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What I Wish I Knew When I Became a Fire Chief

I think one of the biggest lessons to be learned as a new fire chief is the saying - “it’s not what you know but who you know that’s important.”

Long before social media became the preferred method of communication, there were those face-to-face meetings that provided our networking methods.
Learning how to build and engage your network of acquaintances effectively is very important to your career development. Networking can become a way of life. When Leslie, my wife, attends events with me, she almost always remarks about me “working the room.” What she means to say is I will go over to see people I know but also people I don’t know to expand my circle of friends and acquaintances. I would always exchange business cards with those I didn’t know. 

A networking system is the process of continually meeting people. The process can have reasonable expectations that are mutually beneficial. Through networking, we can extend our reach to get things done, share our knowledge and capabilities, and connect people to one another.
Networking gets easier the more you do it. Years ago, during every Fire-Rescue International Chief Jack McElfish created the “lobby gang.” Deputy Chief Billy Goldfeder, Chief Richard Marinucci, Don Manno were the members. Chief McElfish would never take me off probation, so I don’t know if I ever really made it to be a full-fledged member of the “lobby gang.”
The “lobby gang” would sit in the main conference hotel lobby. We met old acquaintances, and we met new ones. And we met lots of people that would sit down with us and discuss a variety of fire service issues. It was a great time but also a fantastic networking system that eventually helped me to be elected as IAFC President in 2001.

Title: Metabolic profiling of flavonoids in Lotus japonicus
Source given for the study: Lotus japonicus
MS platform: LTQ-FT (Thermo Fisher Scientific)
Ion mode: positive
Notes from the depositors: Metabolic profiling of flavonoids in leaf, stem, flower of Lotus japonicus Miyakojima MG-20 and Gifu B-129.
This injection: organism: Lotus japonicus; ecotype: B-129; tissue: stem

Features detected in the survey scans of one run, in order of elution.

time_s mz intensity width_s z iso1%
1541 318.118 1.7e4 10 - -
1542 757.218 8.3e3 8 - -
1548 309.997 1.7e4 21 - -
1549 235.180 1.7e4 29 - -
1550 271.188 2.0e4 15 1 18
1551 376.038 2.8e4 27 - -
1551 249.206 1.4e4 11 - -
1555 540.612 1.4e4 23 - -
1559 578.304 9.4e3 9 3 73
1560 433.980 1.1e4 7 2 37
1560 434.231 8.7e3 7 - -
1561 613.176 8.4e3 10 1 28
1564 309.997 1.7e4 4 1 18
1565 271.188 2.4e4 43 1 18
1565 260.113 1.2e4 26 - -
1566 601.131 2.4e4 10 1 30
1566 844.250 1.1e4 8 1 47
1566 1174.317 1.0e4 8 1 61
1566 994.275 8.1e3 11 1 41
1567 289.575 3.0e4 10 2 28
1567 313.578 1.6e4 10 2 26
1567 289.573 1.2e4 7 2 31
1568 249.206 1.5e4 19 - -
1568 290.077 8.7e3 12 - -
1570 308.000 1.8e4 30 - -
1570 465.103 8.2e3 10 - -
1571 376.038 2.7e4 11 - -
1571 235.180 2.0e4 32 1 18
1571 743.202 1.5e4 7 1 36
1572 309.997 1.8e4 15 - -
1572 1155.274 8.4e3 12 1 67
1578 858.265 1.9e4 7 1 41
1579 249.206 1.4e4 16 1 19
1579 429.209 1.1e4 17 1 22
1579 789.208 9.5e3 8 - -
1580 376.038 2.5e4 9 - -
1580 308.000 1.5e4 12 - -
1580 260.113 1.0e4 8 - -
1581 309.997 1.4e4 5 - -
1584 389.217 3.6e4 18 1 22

What I have learned through the years is that people help people they know and like.
When you meet a person that you want to become part of your network, there are considerations on how you will grow the relationship and how you can be a resource to them. Networking is a two-way street. You give, but you also receive. What you give to each other has to create something of value. The value can be tangible or intangible. Learn how you can help each other achieve your goals. How often you speak to each other depends on your needs and the size of your network.
As you build and maintain relationships, you will find that when you need to find the best source for information or help, your network contacts will be the “who you know” who can point you to what you need to know – fast.
John M. Buckman III is a retired fire chief who has served as the IAFC President 2001-2002, theVCOS Chair 1990-1999, and currently is the VCOS Education Coordinator
This article was provided to the iCHIEFS News by the Volunteer and Combination Officers Section.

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